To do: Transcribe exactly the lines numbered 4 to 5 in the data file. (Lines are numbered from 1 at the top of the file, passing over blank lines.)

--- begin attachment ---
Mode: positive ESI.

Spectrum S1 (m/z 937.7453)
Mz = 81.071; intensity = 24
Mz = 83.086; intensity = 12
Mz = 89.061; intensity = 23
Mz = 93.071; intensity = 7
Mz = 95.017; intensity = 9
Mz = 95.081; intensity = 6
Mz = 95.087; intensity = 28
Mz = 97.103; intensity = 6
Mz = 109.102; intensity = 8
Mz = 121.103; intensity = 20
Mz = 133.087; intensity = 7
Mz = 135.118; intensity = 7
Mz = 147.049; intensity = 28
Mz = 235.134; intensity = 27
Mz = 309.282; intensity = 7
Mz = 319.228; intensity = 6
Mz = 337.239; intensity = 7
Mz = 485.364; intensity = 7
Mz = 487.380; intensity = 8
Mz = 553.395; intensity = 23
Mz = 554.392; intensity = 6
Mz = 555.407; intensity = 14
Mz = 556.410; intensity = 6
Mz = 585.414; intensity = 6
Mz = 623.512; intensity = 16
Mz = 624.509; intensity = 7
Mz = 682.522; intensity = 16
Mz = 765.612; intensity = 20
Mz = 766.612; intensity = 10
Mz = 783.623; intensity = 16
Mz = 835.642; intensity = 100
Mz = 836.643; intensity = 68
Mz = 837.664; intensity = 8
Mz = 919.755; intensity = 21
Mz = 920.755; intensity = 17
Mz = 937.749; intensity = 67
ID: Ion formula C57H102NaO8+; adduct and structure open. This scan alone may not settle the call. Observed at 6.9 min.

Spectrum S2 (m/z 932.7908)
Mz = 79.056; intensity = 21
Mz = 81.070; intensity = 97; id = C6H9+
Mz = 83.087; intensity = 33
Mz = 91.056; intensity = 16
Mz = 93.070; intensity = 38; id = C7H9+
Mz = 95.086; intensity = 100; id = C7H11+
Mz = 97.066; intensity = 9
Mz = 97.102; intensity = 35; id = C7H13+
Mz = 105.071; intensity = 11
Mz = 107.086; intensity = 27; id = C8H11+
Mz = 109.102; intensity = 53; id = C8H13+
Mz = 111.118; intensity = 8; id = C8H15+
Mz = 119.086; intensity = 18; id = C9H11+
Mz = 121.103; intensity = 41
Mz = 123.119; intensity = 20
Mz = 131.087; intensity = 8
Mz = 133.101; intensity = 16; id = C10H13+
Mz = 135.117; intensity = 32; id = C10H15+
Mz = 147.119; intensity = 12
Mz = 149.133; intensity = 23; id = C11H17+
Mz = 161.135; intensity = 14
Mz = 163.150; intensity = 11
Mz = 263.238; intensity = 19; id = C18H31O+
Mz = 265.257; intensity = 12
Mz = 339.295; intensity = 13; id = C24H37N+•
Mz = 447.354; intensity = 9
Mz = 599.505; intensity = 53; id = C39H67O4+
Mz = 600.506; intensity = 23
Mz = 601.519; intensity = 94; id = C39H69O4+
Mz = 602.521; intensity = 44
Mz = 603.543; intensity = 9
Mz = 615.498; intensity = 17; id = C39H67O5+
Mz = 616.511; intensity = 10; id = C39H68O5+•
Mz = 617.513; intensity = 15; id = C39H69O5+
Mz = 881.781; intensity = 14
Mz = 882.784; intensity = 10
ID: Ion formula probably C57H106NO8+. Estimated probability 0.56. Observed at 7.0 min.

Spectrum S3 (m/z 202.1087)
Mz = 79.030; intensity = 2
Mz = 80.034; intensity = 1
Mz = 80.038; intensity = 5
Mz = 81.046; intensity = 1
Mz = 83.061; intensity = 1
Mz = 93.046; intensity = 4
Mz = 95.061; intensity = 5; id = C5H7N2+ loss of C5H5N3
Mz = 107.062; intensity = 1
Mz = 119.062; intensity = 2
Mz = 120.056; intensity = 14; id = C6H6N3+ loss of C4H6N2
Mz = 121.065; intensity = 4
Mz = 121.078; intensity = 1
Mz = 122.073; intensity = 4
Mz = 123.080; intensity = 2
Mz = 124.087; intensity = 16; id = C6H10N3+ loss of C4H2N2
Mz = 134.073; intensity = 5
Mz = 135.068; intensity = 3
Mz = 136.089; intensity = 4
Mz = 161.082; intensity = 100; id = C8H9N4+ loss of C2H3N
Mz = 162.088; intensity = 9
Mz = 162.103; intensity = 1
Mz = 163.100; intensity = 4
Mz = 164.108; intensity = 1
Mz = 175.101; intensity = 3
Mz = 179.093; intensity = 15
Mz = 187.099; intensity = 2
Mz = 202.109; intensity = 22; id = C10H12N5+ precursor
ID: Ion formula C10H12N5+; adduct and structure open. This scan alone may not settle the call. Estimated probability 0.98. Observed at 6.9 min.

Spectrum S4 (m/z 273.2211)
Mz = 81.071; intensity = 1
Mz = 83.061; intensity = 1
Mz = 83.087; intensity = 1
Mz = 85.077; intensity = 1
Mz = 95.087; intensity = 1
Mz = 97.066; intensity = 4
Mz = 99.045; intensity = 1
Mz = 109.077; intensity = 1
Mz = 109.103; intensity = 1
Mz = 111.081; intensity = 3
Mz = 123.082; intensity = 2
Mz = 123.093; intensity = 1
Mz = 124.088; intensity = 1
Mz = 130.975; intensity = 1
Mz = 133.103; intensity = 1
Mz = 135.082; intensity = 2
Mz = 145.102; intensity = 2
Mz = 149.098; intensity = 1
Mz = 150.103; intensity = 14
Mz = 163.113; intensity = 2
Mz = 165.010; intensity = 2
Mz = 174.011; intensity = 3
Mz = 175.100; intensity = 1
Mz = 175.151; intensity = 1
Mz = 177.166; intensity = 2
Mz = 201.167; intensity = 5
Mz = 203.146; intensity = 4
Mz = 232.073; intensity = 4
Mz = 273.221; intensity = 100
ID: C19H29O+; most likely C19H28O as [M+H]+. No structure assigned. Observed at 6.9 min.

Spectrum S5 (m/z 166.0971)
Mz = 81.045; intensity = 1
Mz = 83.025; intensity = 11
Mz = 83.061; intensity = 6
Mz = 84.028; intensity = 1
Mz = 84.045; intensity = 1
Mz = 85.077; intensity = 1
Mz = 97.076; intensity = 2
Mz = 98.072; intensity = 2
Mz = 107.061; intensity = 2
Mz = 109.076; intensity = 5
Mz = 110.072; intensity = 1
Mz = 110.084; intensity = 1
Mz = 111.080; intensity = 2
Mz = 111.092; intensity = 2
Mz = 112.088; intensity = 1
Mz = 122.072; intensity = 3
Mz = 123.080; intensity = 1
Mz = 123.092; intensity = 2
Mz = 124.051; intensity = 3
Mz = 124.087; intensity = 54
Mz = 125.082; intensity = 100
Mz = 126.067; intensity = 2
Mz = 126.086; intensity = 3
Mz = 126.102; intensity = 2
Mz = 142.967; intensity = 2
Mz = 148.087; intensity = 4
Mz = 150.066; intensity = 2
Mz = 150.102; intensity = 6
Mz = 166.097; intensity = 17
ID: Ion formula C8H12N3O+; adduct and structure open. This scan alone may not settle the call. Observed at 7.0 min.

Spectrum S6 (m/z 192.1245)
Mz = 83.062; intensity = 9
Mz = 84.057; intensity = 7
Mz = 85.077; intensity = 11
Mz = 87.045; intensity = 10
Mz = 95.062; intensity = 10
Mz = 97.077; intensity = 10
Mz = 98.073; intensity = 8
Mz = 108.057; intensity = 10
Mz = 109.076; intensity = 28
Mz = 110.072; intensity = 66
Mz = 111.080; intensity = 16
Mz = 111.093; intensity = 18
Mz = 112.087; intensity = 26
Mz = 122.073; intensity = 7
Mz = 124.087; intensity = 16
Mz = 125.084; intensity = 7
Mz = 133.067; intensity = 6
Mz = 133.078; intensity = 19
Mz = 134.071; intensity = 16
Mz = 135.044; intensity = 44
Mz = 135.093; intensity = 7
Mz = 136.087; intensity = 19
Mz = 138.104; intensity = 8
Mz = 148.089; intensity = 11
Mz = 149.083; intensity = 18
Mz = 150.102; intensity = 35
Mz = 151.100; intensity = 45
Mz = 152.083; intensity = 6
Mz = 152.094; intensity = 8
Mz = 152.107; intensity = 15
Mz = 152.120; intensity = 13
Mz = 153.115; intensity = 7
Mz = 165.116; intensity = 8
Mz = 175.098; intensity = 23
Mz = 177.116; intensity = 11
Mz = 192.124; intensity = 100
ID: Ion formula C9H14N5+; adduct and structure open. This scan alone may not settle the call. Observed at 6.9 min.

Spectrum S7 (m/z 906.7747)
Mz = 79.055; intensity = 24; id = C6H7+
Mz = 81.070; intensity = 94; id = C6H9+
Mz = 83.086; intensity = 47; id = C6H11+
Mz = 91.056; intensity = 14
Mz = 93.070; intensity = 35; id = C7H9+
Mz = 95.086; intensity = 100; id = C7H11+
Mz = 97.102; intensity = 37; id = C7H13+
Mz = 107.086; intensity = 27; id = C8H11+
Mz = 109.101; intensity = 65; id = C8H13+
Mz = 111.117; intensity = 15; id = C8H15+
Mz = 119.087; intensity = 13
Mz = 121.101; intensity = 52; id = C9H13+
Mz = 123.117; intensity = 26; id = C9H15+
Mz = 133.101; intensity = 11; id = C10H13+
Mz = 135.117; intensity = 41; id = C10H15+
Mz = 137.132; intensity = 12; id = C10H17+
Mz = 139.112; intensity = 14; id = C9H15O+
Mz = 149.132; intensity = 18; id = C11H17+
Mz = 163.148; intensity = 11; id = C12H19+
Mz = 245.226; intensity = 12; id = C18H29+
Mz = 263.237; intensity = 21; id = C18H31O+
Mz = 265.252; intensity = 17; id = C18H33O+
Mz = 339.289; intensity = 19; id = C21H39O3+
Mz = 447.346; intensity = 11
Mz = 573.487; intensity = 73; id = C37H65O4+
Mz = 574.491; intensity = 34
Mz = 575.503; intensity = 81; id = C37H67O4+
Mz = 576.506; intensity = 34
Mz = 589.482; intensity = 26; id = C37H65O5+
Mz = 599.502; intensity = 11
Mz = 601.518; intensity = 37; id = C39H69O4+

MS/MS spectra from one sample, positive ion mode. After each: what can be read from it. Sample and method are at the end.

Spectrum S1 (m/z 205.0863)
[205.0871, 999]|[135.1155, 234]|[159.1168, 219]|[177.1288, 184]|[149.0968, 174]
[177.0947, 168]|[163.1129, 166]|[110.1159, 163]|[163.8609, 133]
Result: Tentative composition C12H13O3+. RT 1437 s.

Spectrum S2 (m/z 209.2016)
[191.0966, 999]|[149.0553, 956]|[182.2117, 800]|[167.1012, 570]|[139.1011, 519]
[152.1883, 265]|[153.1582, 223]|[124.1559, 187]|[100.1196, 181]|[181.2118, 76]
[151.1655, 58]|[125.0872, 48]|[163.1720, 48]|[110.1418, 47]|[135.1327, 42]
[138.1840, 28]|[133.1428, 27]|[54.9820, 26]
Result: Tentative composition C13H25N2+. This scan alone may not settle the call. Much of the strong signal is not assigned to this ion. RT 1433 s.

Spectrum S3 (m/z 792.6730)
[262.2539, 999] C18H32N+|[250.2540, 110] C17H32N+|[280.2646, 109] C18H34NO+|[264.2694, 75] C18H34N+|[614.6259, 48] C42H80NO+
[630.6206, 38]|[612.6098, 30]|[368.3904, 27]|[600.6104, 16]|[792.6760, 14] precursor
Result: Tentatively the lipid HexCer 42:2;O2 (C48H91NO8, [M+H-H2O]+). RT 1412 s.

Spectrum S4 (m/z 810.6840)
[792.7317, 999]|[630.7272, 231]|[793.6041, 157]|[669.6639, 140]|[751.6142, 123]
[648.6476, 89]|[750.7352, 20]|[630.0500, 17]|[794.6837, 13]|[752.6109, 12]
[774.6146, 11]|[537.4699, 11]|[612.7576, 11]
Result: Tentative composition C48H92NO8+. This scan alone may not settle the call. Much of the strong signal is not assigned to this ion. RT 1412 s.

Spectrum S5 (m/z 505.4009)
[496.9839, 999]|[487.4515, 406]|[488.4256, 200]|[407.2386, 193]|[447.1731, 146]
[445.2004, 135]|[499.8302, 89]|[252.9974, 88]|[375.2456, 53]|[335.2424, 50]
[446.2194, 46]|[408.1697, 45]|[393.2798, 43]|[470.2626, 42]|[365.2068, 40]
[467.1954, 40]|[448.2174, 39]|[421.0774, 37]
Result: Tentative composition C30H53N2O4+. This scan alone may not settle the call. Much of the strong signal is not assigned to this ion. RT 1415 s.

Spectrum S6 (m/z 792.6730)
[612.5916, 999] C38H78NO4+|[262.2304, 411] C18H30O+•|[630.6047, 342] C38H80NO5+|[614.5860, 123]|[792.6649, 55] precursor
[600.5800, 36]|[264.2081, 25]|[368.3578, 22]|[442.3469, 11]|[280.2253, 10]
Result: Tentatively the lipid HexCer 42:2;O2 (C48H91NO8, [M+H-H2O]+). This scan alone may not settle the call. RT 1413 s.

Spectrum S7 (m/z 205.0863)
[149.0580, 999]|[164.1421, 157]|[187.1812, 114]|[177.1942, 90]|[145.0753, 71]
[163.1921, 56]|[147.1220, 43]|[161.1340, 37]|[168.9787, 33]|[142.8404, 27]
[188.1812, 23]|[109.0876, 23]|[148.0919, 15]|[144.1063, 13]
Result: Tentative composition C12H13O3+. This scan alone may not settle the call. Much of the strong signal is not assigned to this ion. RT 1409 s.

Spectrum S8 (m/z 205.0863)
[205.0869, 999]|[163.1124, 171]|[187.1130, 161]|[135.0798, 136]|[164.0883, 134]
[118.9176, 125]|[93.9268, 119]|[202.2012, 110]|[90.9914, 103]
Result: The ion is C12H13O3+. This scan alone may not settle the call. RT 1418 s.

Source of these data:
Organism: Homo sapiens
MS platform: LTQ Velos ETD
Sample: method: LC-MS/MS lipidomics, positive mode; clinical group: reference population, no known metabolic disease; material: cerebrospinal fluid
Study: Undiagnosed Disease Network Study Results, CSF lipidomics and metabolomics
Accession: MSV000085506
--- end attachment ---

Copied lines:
Mz = 83.086; intensity = 12
Mz = 89.061; intensity = 23